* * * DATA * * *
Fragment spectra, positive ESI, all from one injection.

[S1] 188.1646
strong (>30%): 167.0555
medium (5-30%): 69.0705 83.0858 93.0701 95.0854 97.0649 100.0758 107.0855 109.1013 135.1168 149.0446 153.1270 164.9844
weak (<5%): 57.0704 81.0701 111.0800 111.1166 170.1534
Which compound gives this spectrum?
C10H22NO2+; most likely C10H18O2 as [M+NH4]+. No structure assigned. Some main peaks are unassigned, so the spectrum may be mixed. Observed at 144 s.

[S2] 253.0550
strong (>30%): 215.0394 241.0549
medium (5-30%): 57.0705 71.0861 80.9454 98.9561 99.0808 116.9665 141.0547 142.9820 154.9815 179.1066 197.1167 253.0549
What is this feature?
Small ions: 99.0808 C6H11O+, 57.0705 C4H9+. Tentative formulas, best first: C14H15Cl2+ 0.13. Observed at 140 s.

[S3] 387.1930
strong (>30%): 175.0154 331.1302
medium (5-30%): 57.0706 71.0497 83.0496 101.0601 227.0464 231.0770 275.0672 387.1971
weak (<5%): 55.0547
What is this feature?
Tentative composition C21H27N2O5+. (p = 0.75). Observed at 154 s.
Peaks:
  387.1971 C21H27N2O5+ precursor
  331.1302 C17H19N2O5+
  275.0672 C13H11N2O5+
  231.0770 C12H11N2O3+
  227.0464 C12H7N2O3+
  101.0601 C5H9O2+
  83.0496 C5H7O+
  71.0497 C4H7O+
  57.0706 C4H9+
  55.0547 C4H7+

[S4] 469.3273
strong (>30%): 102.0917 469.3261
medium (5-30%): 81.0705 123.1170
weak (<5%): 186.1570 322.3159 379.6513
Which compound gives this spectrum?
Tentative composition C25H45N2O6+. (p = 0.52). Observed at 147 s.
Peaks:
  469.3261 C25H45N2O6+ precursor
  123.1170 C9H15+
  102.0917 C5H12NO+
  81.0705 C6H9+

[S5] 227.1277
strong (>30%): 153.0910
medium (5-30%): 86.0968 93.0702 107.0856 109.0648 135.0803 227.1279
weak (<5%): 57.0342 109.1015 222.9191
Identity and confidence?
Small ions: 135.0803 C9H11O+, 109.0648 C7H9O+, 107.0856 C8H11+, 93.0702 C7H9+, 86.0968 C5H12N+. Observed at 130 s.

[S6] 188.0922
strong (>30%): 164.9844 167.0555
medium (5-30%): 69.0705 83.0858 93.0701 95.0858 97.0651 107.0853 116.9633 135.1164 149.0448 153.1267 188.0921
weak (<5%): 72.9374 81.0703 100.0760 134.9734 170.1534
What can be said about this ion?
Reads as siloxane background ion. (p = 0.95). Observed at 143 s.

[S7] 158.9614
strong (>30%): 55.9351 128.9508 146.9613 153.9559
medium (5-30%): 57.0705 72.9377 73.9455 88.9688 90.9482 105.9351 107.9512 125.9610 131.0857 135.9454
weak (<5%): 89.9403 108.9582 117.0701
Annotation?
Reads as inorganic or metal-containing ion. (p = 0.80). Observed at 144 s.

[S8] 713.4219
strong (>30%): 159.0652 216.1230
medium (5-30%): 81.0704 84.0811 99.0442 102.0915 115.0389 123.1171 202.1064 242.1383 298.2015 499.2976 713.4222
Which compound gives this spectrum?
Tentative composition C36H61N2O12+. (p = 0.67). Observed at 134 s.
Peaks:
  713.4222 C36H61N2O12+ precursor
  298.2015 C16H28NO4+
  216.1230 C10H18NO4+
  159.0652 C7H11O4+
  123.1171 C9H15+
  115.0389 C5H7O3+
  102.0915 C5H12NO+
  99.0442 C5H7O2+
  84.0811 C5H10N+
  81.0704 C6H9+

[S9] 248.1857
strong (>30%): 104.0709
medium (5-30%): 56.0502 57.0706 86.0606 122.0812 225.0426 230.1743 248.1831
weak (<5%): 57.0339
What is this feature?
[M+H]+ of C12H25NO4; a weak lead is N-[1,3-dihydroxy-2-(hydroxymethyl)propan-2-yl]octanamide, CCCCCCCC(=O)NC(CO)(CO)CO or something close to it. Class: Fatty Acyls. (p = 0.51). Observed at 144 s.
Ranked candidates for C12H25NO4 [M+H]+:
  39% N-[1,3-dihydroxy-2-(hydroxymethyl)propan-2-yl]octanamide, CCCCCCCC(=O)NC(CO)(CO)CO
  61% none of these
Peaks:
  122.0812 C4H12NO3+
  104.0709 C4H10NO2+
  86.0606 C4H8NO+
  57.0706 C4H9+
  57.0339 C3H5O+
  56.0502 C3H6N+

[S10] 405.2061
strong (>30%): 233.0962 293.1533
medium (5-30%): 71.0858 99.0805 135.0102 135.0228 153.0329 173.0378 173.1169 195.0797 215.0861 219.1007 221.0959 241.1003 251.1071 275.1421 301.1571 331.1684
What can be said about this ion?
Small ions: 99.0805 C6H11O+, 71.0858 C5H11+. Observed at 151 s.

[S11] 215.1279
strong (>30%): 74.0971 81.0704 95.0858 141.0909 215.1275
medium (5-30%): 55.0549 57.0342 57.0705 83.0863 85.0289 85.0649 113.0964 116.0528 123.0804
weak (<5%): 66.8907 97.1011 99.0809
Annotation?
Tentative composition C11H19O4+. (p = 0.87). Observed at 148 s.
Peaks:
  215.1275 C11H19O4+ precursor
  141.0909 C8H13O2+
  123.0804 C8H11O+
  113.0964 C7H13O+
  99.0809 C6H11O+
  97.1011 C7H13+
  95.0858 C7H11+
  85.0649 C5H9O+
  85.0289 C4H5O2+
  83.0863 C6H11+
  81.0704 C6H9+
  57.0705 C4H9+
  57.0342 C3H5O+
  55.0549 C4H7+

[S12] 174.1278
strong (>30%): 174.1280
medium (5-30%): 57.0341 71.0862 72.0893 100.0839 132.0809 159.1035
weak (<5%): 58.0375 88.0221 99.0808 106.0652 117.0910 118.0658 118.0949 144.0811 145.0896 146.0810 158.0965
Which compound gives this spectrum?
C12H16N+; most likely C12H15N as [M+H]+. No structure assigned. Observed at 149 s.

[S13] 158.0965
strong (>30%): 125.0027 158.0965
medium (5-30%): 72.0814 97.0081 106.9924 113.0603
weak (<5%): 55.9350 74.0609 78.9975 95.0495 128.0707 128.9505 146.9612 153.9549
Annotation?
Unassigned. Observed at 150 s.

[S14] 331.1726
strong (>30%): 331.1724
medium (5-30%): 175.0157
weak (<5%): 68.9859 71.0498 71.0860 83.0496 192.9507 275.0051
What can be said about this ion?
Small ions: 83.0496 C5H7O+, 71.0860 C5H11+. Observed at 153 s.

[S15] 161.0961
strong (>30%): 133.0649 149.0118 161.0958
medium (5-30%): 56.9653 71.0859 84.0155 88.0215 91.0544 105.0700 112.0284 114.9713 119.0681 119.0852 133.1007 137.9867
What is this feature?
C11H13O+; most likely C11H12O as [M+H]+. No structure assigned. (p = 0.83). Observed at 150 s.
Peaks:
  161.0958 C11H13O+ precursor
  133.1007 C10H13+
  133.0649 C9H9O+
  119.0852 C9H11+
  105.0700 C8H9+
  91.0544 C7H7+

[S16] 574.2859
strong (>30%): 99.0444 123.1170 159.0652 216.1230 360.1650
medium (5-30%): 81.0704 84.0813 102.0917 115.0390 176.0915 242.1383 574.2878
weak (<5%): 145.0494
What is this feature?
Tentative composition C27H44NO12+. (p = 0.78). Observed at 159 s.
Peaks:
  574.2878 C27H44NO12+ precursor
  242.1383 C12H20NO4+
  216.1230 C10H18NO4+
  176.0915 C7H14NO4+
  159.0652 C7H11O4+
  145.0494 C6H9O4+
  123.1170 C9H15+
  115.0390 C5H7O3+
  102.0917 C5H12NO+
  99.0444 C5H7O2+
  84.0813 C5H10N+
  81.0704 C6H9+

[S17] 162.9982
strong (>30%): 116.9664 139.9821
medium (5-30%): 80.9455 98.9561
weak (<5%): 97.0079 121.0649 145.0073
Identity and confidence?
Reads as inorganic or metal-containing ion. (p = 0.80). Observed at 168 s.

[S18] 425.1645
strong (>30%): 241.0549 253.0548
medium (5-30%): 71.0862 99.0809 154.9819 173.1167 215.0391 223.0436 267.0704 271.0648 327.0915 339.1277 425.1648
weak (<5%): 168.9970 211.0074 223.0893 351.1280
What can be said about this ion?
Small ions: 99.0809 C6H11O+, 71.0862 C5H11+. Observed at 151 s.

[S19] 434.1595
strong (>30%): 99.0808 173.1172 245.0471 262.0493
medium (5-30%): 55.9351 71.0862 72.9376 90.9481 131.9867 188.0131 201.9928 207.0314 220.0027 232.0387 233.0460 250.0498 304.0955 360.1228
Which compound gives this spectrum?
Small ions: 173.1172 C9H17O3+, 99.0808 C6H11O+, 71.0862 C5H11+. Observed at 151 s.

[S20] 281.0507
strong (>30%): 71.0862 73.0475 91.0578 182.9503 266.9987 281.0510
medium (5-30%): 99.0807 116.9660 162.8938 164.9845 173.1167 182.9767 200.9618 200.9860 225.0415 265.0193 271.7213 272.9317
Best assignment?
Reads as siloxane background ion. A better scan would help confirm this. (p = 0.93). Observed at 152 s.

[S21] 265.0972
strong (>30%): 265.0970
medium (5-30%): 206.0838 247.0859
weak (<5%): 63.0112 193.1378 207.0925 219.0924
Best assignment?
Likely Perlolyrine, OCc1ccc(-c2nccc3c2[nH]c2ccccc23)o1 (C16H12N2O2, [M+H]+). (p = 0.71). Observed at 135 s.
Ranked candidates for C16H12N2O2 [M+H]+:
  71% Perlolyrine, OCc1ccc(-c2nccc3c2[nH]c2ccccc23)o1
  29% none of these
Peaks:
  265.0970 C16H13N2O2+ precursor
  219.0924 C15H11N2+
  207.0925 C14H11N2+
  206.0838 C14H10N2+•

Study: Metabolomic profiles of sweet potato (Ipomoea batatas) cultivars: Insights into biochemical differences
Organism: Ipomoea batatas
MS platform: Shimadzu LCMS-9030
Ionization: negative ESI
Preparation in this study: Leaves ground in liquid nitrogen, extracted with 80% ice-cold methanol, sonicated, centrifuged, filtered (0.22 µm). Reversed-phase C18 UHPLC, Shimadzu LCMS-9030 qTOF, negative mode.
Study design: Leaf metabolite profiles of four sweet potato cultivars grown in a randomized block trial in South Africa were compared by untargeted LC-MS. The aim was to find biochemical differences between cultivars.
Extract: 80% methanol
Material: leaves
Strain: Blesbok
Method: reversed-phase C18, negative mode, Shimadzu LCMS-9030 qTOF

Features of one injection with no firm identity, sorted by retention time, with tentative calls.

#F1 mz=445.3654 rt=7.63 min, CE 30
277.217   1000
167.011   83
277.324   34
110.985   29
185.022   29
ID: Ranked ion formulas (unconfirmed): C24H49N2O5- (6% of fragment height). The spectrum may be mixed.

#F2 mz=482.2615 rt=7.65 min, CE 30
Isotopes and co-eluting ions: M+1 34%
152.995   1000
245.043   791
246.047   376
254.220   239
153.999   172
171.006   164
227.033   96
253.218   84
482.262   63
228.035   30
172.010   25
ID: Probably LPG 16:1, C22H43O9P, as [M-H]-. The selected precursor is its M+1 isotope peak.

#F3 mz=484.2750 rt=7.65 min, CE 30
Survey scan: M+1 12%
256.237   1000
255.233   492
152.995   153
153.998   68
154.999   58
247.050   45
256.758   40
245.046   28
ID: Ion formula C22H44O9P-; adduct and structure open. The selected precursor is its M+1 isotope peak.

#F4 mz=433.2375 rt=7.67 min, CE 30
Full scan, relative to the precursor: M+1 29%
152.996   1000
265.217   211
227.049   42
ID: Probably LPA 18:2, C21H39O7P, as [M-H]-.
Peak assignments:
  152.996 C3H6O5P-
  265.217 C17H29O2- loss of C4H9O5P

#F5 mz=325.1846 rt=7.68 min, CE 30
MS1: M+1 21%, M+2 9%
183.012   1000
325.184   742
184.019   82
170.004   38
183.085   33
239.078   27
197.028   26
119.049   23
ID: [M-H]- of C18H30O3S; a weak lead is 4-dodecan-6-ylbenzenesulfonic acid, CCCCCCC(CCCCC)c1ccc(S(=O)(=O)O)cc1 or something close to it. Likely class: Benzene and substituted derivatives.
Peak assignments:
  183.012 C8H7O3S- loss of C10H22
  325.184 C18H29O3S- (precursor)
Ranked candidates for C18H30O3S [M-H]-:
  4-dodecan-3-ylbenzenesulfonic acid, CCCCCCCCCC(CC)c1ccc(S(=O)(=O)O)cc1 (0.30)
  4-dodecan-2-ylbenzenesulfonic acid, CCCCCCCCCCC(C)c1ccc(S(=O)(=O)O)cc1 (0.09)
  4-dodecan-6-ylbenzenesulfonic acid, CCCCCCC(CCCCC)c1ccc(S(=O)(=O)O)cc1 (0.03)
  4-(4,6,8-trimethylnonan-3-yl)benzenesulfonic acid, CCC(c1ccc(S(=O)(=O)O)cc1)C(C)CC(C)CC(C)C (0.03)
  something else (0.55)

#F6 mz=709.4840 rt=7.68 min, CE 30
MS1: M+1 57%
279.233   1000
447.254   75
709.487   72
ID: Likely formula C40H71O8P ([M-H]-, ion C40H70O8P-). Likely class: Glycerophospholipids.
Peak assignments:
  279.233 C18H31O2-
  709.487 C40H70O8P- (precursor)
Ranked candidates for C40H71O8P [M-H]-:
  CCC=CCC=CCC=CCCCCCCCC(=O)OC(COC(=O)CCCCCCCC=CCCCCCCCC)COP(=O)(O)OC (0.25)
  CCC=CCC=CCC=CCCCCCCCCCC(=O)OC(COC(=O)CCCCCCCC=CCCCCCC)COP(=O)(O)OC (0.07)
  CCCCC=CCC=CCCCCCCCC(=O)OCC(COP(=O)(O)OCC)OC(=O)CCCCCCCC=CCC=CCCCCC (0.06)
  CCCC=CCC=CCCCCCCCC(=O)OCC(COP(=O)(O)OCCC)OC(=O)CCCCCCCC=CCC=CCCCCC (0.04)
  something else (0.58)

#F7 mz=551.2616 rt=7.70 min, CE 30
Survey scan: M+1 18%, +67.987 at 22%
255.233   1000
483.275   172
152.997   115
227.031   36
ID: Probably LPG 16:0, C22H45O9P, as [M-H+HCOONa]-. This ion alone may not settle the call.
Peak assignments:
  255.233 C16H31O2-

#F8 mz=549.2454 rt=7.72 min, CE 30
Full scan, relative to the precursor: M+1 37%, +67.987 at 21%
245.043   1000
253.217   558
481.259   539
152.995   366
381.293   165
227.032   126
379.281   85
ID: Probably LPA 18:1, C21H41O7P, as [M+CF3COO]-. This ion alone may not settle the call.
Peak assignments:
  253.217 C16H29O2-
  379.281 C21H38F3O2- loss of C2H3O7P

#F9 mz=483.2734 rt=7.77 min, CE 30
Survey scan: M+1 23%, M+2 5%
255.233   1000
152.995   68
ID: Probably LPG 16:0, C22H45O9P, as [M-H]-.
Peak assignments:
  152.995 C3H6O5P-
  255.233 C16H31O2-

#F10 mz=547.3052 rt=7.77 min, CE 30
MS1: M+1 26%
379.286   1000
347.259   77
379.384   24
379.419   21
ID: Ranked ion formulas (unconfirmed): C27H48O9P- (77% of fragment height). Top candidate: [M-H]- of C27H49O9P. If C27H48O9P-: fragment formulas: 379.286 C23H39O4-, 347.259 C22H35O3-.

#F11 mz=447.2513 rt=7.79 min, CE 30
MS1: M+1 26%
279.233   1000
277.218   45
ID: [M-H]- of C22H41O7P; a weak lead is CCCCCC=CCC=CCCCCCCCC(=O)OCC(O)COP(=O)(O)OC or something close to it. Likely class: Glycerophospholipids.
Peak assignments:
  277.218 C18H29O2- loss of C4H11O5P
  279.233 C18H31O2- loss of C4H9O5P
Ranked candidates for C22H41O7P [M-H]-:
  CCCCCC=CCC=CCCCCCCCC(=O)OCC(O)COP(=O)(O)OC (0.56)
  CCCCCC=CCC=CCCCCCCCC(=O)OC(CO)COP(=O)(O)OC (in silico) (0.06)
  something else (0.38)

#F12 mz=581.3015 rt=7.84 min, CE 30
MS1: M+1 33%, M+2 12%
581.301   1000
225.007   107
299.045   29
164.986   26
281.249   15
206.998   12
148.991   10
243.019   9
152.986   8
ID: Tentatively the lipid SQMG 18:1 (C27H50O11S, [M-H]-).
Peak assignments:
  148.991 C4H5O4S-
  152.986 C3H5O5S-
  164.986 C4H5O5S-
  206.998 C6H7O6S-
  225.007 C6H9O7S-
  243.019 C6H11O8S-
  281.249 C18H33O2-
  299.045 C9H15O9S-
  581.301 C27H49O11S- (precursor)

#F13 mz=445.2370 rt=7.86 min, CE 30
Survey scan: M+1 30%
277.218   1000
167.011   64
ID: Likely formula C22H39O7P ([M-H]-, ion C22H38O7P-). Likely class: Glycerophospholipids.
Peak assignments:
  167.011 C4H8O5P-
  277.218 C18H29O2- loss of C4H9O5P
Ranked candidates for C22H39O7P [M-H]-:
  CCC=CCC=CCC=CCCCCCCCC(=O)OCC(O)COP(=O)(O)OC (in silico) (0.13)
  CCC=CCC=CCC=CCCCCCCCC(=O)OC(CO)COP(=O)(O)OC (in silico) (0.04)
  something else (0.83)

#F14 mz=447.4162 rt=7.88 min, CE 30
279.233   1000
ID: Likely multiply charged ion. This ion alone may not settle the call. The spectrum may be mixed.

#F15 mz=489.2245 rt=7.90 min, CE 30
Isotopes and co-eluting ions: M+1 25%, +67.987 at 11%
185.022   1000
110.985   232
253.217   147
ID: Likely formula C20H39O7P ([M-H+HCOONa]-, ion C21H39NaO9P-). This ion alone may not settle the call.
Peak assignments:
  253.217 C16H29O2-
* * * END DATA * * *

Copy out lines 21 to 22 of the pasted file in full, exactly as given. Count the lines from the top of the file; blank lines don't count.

  331.1302 C17H19N2O5+
  275.0672 C13H11N2O5+